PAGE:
Rejoice. Gas prices are at the lowest they’ve been in nearly 4 years, topping off at an average of less than $3 a gallon. Still, CFOs aren’t hopeful that extra cash will get into their stores this holiday season, the Wall Street Journal reported.
Gas prices are nearly a $1 less per gallon than in June, the report said, which cited Morgan Stanley estimates that said consumers have an extra $40 billion more to spend during the holiday season as a result of lower gas prices. CFOs say that’s not enough to give investors any indication that will be reflected in the end-of-the year earnings projections since gas-price trends can be as volatile as the retail market.
“We’ve been fooled before,” Jack Kleinhenz, chief economist for the National Retail Federation, told WSJ. Gas prices may drop at the end of the year and jump before the new year. The article also referenced the “teetering European economy and a recession in Japan” that’s already impacting multinational retailers.
But the American outlook is much different this holiday season, WSJ reported: “Kleinhenz predicts a 4.1 percent jump in U.S. holiday sales, mainly because of the stronger American economy. He hopes for a bigger boost, but consumers have been stingier with their spare cash lately.”
Americans may have more to spend at the pump or at stores this holiday season, but most CFOs said they’ll wait to see how the end of the year shapes out before making forecasts. Hackett Group’s Jason Balogh, who advises companies on financial planning and reporting, told WSJ that companies aren’t great at interim forecasting since the mindset is focused on an annual planning basis.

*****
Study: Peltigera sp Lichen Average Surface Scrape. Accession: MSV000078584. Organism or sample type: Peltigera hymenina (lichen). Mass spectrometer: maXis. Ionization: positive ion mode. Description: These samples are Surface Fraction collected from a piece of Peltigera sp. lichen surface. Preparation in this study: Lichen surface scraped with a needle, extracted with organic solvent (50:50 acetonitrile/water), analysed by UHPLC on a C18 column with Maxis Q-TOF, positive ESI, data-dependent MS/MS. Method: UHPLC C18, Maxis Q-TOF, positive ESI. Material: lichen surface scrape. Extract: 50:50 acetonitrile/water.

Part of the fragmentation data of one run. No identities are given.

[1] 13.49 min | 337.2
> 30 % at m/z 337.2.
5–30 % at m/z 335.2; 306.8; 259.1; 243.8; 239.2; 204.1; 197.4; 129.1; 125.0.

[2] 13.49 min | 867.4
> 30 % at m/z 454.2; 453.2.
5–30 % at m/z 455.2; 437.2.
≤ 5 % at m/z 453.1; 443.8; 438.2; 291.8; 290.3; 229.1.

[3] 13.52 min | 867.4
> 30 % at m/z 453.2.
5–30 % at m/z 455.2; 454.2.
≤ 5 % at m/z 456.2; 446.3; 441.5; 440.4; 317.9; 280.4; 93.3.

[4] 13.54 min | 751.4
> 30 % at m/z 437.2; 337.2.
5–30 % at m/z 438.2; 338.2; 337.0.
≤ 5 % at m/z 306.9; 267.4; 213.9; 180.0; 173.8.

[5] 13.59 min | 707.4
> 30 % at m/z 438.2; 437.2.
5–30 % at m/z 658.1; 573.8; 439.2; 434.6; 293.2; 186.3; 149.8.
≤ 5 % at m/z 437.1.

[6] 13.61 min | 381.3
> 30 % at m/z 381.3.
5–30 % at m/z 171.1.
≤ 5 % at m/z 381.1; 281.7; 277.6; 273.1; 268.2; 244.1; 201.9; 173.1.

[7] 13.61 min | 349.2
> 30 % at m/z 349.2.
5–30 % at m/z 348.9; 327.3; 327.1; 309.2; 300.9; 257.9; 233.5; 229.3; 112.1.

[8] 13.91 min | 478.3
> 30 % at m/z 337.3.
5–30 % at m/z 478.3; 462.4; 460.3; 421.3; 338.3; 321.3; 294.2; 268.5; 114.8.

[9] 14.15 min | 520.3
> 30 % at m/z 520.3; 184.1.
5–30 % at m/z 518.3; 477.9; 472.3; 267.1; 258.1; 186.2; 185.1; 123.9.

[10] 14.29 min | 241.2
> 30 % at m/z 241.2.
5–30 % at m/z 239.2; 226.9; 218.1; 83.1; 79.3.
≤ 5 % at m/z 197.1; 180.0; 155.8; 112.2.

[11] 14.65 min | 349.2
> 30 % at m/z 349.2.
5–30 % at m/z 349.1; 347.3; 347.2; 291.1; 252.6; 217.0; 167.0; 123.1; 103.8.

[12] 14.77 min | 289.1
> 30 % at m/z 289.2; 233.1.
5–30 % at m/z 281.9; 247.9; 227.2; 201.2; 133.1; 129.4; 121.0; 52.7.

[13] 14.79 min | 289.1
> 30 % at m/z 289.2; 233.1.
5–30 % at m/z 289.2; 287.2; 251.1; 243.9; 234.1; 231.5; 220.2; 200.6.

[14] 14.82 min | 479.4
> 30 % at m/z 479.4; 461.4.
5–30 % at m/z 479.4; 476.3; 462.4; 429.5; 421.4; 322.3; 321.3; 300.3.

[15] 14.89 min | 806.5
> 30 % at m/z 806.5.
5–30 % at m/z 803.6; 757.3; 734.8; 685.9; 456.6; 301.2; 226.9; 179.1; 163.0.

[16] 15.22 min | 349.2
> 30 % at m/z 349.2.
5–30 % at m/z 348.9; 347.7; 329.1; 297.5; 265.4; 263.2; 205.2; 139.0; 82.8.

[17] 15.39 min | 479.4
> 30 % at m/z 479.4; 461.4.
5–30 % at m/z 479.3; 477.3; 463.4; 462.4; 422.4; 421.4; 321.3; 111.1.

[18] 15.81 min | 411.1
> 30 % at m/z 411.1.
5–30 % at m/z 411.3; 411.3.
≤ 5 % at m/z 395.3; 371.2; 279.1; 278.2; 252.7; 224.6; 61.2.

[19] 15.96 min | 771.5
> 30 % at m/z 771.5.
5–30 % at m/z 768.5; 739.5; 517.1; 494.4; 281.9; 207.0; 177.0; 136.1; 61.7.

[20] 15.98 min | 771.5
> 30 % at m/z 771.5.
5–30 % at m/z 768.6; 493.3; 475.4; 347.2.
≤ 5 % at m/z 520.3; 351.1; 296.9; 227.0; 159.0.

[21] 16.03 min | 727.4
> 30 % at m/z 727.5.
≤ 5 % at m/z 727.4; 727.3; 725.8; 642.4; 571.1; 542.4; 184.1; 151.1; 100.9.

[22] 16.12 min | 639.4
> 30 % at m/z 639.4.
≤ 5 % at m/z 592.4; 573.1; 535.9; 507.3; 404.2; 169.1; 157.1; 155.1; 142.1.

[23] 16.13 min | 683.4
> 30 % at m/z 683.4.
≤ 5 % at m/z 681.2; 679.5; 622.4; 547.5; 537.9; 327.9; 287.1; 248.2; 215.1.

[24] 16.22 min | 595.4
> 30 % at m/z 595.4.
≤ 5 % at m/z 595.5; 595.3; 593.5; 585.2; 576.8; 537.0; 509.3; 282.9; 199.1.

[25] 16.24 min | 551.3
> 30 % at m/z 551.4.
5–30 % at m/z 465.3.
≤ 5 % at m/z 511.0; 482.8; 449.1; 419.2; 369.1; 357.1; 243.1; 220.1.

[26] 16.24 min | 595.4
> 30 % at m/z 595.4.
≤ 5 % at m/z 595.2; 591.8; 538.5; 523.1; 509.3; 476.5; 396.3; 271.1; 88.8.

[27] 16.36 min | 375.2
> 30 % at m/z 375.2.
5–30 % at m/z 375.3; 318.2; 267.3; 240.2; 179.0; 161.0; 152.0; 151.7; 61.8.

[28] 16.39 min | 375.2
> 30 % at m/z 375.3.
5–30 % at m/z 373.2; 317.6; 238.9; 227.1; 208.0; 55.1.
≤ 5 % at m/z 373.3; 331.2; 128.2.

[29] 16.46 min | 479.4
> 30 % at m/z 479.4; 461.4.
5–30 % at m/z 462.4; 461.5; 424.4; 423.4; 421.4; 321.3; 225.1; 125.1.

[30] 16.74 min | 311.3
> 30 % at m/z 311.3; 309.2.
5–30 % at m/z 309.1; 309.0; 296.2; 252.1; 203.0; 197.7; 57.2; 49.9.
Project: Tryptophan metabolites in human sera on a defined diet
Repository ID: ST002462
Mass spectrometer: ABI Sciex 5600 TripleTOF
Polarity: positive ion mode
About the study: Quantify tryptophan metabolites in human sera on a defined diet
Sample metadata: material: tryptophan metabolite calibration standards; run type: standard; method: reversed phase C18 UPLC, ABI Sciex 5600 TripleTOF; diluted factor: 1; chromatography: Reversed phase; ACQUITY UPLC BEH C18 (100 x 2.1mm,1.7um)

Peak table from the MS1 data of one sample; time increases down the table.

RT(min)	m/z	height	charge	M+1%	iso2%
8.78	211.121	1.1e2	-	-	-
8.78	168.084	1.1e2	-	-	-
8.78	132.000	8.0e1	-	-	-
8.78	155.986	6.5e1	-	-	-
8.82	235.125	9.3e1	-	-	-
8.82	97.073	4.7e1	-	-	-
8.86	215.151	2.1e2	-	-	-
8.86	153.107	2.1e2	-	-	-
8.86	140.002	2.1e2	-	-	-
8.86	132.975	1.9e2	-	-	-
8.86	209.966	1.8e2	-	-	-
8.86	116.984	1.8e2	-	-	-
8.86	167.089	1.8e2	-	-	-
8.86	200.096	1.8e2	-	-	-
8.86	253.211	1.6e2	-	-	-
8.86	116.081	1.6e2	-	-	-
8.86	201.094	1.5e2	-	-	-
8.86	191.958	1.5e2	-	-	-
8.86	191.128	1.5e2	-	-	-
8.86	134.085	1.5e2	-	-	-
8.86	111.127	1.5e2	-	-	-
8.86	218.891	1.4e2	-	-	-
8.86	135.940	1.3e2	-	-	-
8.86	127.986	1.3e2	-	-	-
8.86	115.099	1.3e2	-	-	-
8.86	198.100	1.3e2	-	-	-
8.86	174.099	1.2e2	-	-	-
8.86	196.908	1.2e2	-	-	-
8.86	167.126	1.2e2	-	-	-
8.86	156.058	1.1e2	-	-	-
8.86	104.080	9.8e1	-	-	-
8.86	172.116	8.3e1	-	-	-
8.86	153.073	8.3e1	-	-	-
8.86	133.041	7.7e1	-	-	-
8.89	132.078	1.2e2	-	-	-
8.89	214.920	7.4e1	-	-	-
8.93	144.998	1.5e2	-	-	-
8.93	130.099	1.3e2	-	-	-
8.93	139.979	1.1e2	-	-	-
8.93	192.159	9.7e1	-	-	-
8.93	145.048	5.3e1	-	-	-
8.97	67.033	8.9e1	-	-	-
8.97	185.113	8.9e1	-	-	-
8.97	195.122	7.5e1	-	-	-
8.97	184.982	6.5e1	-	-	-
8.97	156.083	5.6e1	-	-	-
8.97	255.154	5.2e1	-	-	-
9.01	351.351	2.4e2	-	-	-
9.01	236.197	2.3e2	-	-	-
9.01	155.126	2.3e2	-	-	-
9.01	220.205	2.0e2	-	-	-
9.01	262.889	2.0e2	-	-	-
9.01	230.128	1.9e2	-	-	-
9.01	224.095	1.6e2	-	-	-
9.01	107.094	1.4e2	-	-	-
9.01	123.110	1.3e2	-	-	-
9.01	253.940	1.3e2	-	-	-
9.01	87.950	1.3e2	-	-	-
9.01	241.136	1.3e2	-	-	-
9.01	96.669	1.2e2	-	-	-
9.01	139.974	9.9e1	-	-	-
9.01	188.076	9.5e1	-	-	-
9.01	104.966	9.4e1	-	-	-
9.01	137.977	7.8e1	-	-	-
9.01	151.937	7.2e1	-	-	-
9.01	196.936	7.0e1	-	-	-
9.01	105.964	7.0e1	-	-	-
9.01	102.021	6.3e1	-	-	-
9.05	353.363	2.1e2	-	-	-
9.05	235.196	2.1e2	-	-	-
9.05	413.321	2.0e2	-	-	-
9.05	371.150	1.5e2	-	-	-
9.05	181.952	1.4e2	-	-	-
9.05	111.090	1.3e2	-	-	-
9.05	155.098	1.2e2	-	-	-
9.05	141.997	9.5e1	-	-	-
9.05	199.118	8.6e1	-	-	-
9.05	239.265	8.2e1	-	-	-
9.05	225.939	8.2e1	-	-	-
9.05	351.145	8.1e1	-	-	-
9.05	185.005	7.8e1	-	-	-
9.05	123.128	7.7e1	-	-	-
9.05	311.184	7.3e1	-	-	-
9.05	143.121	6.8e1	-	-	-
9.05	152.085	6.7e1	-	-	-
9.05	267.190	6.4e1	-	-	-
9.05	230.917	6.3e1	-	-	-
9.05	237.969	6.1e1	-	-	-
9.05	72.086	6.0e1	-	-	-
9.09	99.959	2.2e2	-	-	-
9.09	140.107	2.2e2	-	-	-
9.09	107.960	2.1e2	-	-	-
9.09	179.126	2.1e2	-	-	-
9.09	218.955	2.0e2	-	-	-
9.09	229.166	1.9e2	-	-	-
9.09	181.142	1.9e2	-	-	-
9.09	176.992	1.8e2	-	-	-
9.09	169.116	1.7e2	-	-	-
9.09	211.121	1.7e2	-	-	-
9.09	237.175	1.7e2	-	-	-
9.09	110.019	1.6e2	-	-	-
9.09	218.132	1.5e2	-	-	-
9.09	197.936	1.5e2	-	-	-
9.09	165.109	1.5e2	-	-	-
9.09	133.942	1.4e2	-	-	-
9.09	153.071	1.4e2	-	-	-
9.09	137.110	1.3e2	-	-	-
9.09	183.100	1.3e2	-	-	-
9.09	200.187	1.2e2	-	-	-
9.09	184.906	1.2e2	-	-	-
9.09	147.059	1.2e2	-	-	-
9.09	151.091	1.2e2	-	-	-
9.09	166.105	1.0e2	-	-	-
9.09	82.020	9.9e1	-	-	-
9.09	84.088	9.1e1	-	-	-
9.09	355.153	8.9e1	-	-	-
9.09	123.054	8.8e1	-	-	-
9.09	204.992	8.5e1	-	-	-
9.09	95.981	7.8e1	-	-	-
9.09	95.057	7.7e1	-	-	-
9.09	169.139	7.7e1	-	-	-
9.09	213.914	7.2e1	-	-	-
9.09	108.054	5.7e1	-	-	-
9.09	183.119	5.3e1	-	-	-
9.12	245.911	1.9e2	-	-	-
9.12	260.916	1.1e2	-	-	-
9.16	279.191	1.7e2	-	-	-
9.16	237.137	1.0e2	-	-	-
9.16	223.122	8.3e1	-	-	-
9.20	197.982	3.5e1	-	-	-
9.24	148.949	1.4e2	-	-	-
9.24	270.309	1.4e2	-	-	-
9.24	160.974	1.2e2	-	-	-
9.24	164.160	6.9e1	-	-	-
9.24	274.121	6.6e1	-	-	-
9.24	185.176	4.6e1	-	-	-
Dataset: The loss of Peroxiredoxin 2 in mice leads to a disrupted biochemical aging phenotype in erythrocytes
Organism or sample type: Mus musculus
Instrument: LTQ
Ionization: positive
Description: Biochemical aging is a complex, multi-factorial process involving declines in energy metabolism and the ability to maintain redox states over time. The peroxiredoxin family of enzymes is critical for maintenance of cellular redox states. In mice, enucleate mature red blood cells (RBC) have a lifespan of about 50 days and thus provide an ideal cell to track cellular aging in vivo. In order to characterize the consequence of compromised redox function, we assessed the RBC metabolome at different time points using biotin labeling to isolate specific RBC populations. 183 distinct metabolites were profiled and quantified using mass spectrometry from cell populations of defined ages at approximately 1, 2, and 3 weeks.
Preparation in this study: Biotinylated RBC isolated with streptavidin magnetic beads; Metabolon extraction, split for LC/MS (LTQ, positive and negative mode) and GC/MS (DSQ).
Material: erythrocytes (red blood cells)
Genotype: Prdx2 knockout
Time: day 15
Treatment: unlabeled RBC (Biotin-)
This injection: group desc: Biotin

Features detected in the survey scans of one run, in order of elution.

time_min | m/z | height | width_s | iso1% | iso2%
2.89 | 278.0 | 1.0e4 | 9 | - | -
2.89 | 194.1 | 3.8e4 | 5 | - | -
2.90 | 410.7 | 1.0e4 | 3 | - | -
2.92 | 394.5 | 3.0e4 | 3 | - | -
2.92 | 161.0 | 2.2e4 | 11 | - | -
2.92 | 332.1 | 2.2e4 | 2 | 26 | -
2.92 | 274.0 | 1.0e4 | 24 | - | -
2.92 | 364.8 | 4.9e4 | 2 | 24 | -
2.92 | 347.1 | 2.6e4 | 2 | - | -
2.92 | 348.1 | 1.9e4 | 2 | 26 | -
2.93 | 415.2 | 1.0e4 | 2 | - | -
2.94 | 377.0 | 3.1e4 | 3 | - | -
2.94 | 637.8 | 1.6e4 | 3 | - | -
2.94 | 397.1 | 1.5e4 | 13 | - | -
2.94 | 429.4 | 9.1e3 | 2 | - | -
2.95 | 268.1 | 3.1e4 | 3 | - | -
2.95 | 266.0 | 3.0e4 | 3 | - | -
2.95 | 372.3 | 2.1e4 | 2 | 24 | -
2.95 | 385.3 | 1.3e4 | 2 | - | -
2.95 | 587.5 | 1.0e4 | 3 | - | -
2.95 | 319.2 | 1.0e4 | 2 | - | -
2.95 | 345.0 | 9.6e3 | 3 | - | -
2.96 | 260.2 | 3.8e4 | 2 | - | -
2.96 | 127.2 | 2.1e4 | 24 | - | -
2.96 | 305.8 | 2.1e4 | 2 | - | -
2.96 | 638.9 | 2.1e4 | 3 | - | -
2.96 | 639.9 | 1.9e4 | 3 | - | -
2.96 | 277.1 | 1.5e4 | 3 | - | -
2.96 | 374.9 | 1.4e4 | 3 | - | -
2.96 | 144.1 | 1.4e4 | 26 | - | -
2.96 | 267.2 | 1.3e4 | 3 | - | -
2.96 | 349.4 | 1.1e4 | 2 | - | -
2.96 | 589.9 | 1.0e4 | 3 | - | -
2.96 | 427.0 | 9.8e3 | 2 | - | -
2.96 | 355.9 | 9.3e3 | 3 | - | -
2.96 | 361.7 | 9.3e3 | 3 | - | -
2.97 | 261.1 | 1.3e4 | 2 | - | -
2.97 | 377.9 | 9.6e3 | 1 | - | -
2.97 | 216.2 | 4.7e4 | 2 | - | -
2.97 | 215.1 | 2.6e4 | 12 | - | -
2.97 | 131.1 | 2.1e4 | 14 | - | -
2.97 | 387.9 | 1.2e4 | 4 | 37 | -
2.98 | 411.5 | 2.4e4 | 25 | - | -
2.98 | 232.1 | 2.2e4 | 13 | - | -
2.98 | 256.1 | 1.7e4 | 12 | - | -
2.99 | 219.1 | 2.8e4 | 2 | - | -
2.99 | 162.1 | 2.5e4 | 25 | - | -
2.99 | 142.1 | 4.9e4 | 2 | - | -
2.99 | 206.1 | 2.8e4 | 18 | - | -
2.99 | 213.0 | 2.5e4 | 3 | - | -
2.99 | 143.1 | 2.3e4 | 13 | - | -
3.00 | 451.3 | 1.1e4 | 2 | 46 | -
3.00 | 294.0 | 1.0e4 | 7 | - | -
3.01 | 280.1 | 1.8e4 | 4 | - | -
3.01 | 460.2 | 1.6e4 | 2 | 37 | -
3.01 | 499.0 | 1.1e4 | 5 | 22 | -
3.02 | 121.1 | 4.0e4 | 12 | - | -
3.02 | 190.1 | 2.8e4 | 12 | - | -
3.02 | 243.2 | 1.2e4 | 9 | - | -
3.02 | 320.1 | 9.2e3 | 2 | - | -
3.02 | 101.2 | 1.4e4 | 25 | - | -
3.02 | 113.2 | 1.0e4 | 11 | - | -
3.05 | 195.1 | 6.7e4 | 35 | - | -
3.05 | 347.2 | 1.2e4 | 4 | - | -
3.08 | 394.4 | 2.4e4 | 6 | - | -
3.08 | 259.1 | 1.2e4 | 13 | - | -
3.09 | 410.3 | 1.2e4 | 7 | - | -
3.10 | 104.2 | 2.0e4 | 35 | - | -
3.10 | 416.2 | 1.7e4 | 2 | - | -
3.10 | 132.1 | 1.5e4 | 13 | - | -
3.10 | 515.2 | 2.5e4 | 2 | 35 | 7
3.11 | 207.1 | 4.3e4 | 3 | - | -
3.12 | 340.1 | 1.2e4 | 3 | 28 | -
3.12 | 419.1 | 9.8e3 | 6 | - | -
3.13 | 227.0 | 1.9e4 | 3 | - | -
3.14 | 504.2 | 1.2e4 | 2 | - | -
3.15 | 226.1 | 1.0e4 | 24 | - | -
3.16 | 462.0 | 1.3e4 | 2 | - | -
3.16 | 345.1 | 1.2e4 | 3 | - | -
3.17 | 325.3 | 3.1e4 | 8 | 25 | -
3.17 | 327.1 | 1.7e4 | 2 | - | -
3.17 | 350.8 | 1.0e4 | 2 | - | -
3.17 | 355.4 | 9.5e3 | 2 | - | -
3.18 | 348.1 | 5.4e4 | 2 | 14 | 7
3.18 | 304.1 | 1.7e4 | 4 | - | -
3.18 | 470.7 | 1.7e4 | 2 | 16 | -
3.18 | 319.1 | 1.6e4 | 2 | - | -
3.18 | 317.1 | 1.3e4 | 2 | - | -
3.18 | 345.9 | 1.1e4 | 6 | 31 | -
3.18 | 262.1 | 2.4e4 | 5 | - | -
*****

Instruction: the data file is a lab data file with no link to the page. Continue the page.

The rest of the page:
Fuel prices have dropped 12 percent since the middle of last month, WSJ said, but that’s not necessarily enough to give consumers the confidence to spend extra money. While most CFOs aren’t quick to alter forecasts due to gas prices, some executives are hoping they can use the low fuel prices to encourage people to shop.
“With gasoline prices being low, the consumer will feel good about their family budget, and they will come out and shop,” WSJ reported J.C. Penney CEO Myron Ullman told analysts last month.